What people are saying about Bealefeld

May 04, 2012|By Peter Hermann

By now, you  know that Baltimore Police Commissioner Frederick H. Bealefeld III announced his resignation, effective Aug. 1, on Thursday. Read the full story here, along with a video clip and a photo gallery of the chief through the years.

Here's what some in the community are saying about the commissioner:

“Commissioner Bealefeld has been a great public servant for the people of Baltimore throughout his entire career in the Baltimore Police Department and we owe him a tremendous debt of gratitude,” Mayor Stephanie Rawlings-Blake said. “While I am saddened to announce his retirement, I respect his decision to retire after decades of service to spend more time with his family. I know he loves the job and was proud to serve with honesty and integrity for these many years.”

City Council President Bernard C. “Jack” Young said he was “flabbergasted” to learn of Bealefeld’s retirement.

"I’m just shocked that he’s leaving,” Young said in an interview.  ”I talked to him about it a month ago and he said he wasn’t going anywhere. And then today the mayor calls and says he’s going to retire.”

Young said he developed a deep respect with Bealefeld after having gotten off to a rocky start with him.  In 2007, Bealefeld had ordered Young, then an East Baltimore councilman, to escorted out of a Comstat meeting after he questioned the validity of police statistics.

“I think he has done a good job leading the police department.  Murders were down. Overall crime was down,” said Young.  “I was impressed with his interactions with communities. I went on some of those community-led cop walks.  He was very down to earth.”

Baltimore State’s Attorney Gregg Bernstein said Bealefeld will go down as “one of the best police commissioners” the city has ever had.

“He’s been a tremendous public servant and he is a person who really lived and breathed Baltimore, and he gave it his all. He worked that job 24/7, and he was fully committed to trying to make Baltimore a safer place,” Bernstein said.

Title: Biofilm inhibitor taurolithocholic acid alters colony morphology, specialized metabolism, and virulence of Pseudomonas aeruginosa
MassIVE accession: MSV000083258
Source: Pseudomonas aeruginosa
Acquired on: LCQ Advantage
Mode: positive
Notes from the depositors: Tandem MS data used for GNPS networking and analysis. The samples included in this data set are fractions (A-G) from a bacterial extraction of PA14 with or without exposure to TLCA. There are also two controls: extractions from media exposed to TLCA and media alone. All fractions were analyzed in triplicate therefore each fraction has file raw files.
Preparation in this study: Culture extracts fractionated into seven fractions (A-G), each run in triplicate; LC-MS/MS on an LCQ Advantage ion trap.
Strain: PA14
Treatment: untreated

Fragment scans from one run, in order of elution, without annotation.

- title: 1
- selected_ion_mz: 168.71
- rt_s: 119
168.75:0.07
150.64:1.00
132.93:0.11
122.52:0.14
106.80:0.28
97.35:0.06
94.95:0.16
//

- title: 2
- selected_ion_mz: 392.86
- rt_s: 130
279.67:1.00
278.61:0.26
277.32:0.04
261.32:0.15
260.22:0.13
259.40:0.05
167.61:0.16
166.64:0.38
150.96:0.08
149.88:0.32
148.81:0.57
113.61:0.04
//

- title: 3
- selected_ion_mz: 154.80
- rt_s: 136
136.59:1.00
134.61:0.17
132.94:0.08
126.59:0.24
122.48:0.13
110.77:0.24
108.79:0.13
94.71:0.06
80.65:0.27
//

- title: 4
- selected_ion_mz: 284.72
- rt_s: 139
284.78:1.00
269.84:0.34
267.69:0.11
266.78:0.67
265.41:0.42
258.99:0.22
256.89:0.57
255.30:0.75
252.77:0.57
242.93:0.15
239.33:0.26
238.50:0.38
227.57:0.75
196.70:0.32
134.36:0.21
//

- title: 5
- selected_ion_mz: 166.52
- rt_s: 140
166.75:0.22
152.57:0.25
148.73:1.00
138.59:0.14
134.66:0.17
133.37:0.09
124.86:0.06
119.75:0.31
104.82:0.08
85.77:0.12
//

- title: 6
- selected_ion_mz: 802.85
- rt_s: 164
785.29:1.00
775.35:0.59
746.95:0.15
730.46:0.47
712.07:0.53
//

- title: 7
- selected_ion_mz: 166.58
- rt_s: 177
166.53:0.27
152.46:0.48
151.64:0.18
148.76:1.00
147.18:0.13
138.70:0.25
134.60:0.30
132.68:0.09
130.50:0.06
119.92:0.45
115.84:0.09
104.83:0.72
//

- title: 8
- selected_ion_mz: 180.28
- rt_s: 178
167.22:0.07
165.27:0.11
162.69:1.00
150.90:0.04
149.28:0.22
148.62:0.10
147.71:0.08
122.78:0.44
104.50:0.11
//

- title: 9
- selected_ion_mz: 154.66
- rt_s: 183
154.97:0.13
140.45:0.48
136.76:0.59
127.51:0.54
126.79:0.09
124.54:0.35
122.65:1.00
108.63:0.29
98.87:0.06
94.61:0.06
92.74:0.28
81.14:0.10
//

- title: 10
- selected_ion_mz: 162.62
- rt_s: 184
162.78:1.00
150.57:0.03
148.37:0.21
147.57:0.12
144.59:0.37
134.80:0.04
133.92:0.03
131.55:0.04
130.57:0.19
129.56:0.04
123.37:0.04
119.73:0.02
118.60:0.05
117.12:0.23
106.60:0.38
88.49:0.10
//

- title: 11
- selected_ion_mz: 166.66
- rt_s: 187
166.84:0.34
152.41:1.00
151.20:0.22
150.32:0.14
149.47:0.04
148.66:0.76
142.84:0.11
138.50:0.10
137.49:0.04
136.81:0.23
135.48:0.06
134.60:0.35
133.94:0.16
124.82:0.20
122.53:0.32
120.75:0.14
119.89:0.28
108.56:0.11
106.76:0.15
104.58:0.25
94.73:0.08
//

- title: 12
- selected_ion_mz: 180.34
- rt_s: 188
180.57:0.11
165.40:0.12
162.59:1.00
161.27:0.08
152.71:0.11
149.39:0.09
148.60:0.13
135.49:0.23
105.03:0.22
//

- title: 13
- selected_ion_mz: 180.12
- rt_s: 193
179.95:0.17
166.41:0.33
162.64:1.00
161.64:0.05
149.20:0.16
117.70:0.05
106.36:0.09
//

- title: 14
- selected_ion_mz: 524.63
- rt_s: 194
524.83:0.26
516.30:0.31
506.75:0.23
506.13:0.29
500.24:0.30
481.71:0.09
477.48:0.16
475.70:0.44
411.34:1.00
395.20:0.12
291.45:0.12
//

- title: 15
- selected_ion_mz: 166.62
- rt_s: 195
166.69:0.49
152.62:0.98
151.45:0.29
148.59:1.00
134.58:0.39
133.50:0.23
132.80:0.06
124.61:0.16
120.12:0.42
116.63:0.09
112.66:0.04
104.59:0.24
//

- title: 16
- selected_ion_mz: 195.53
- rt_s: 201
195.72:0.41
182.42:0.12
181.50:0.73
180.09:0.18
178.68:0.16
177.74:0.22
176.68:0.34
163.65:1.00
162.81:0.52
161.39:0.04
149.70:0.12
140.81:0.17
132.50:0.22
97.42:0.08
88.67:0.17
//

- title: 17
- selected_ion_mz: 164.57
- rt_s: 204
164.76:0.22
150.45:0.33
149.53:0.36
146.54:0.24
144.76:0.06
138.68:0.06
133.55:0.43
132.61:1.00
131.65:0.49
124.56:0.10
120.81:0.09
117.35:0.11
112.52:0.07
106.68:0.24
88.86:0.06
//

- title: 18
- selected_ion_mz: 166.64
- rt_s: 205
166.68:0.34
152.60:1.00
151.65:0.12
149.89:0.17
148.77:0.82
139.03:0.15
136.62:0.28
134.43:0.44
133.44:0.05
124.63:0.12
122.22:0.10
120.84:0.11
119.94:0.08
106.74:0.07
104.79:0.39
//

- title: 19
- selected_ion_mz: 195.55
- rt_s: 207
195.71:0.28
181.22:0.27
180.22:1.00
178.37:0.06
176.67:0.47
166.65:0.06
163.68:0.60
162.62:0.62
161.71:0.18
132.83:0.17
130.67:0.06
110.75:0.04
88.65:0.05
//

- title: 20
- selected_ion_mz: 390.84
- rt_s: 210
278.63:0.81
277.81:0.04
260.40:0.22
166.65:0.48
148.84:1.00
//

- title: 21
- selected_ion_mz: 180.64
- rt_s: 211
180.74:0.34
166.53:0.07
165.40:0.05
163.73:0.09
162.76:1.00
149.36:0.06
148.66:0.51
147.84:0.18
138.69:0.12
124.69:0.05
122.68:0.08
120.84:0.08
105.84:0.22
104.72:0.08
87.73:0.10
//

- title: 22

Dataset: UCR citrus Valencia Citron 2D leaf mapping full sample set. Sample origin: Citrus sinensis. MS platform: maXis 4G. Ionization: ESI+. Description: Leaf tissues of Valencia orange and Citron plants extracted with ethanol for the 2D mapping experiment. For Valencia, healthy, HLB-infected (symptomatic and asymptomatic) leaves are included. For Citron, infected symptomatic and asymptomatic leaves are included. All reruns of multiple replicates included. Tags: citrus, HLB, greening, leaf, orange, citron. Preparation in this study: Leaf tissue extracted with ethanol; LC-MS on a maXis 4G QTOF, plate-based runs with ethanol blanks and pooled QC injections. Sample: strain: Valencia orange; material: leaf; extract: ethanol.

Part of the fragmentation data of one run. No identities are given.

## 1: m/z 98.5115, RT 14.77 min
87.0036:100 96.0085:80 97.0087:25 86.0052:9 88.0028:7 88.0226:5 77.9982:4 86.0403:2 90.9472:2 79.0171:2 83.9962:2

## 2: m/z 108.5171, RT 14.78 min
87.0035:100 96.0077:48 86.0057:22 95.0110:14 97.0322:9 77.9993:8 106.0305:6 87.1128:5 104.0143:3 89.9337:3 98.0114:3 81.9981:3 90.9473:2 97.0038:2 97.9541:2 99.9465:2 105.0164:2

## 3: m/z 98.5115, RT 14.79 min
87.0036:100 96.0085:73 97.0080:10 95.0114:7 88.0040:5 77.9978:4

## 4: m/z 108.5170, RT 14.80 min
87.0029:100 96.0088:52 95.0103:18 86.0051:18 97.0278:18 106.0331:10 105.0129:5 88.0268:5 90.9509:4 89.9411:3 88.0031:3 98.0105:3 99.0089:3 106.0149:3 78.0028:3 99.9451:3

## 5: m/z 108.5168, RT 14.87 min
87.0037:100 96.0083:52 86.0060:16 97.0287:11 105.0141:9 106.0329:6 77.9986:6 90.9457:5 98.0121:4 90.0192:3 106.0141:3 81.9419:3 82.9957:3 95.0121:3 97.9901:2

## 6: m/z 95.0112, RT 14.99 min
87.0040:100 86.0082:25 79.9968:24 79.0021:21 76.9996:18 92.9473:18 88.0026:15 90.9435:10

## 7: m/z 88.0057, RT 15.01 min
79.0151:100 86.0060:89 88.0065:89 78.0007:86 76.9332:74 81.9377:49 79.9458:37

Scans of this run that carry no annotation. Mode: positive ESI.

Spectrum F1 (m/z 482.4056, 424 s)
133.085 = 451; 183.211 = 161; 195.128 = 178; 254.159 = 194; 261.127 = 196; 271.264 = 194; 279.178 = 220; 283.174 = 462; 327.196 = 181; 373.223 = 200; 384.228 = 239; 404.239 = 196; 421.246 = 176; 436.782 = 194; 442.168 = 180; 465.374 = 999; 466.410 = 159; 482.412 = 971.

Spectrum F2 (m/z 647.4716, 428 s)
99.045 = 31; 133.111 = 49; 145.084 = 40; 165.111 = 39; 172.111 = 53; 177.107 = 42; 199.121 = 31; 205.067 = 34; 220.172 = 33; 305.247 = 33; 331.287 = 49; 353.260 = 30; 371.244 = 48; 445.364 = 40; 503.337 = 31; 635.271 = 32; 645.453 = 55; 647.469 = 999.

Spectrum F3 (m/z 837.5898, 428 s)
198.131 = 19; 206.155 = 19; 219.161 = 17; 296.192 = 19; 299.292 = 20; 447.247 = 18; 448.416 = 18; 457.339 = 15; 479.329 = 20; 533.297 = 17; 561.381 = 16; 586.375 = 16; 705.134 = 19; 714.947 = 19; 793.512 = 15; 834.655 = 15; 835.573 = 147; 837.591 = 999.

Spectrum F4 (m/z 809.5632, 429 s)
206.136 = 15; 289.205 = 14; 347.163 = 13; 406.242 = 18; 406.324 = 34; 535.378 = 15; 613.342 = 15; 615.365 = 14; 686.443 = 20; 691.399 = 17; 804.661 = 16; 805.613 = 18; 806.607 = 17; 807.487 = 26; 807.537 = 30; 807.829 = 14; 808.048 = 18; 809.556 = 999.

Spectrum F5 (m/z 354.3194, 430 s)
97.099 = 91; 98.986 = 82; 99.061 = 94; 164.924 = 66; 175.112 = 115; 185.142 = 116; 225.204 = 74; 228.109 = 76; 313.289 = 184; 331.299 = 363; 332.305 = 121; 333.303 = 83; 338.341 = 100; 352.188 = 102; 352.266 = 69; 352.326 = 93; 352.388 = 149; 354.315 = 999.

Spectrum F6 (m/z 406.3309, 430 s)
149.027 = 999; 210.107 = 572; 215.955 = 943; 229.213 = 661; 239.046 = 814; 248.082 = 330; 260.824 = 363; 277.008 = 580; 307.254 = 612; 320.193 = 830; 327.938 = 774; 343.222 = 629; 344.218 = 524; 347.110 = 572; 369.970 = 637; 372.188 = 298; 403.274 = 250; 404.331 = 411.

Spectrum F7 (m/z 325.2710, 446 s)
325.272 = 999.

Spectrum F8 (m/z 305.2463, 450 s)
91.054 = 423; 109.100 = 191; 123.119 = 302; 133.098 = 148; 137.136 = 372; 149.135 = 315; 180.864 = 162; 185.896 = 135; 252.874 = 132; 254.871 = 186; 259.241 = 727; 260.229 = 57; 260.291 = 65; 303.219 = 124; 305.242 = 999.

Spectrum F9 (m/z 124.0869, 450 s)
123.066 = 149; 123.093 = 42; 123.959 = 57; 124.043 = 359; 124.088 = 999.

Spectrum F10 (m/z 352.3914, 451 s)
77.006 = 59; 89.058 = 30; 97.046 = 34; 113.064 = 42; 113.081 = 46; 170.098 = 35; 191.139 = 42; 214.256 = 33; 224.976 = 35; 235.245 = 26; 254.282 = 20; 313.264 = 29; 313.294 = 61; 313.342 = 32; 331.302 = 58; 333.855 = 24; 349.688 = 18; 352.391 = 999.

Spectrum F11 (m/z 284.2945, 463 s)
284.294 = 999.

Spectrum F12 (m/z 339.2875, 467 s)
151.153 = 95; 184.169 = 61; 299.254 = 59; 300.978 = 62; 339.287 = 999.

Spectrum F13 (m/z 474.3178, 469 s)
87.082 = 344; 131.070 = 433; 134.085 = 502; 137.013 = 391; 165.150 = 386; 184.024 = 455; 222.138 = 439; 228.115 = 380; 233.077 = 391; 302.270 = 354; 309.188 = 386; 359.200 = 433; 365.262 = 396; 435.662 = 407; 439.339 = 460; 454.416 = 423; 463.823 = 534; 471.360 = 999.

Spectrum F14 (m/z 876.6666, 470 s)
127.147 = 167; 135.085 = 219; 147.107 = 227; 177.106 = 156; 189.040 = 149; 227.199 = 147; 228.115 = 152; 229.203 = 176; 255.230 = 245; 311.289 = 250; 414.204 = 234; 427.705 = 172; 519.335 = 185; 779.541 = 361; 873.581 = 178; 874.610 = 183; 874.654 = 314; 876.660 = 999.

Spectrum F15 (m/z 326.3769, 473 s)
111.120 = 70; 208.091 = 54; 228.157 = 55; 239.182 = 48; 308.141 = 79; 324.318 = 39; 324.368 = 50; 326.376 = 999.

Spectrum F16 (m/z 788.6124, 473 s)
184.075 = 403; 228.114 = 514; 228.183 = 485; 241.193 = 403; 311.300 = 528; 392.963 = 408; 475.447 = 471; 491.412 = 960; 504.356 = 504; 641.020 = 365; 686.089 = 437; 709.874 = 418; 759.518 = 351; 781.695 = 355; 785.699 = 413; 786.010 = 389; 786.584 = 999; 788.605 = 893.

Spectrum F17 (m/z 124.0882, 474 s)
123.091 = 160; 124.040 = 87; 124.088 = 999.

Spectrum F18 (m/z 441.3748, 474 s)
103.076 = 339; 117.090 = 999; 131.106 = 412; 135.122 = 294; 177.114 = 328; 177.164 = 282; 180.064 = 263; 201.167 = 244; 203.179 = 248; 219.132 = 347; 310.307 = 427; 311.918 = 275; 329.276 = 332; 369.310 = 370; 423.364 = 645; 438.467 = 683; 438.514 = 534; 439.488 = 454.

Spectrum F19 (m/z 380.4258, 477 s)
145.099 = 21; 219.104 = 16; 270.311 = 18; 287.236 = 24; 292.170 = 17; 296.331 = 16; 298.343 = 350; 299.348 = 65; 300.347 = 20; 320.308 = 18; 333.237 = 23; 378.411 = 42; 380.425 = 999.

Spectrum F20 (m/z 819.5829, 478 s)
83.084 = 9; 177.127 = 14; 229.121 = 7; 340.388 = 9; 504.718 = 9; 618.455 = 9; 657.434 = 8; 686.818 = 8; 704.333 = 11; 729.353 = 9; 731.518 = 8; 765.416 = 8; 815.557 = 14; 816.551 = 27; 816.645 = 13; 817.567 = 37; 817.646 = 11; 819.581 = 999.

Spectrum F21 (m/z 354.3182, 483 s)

“I think through sheer dint of will and effort, he greatly improved the effectiveness of the Baltimore Police Department, and I think that the statistics bear that out in terms of the drop in crime, and I think he deserves a large amount of the credit for that,” Bernstein continued. “I think that the citizens of Baltimore owe him a great debt of gratitude and respect.”

Bealefeld famously butted heads with Bernstein’s predecessor, Patricia Jessamy, which added to tension between city police and prosecutors, the commissioner said in a December interview. Jessamy could not be reached for comment Thursday.

When Bernstein ran for office in 2010, Bealefeld endorsed him, and once he took over as state’s attorney last year, they made a point of presenting a united front to the public, trying to avoid airing their issues in the media.

“On a personal level, and please, this is not an indictment on his predecessor, my personal communication ability with him on critical issues is much easier and much more open, mostly because  he doesn’t feel like I’m blaming him, and I don’t feel like he’s blaming me,” Bealefeld said in the earlier interview. “I can tell you that there have been a number of issues, a number of serious issues that would have in the past led to stories in your newspaper, but that you guys have not heard a single word about, because we have done what the public expects of us, and tried to work out the solution instead of embarrassing each other.”

Earlier this year, Bernstein and Bealefeld launched a community prosecution model that put prosecutors in charge of specific geographic zones and connected them to police working there in the hopes that the two agencies would become more closely aligned and better serve various regions.

“I think ultimately what will be [Bealefeld’s] legacy, is that he helped get that started, and we’ll just move on from there,” Bernstein said.

“What we both say is, at the end of the day, what matters is the relationships between my deputies, my assistant state’s attorneys and the majors and deputy majors and the command staff and the officers, because that’s really where the rubber hits the road. I mean, he and I can talk the talk, but unless the troops, so to speak, on both sides of the street are working together, the things that we talk about are not going to be effective, and they’re simply not going to happy. On that score, we’re seeing tremendous progress, and I think that the level of cooperation that now exists between the state’s attorney’s office and the Baltimore Police Department is really palatable and you see it.”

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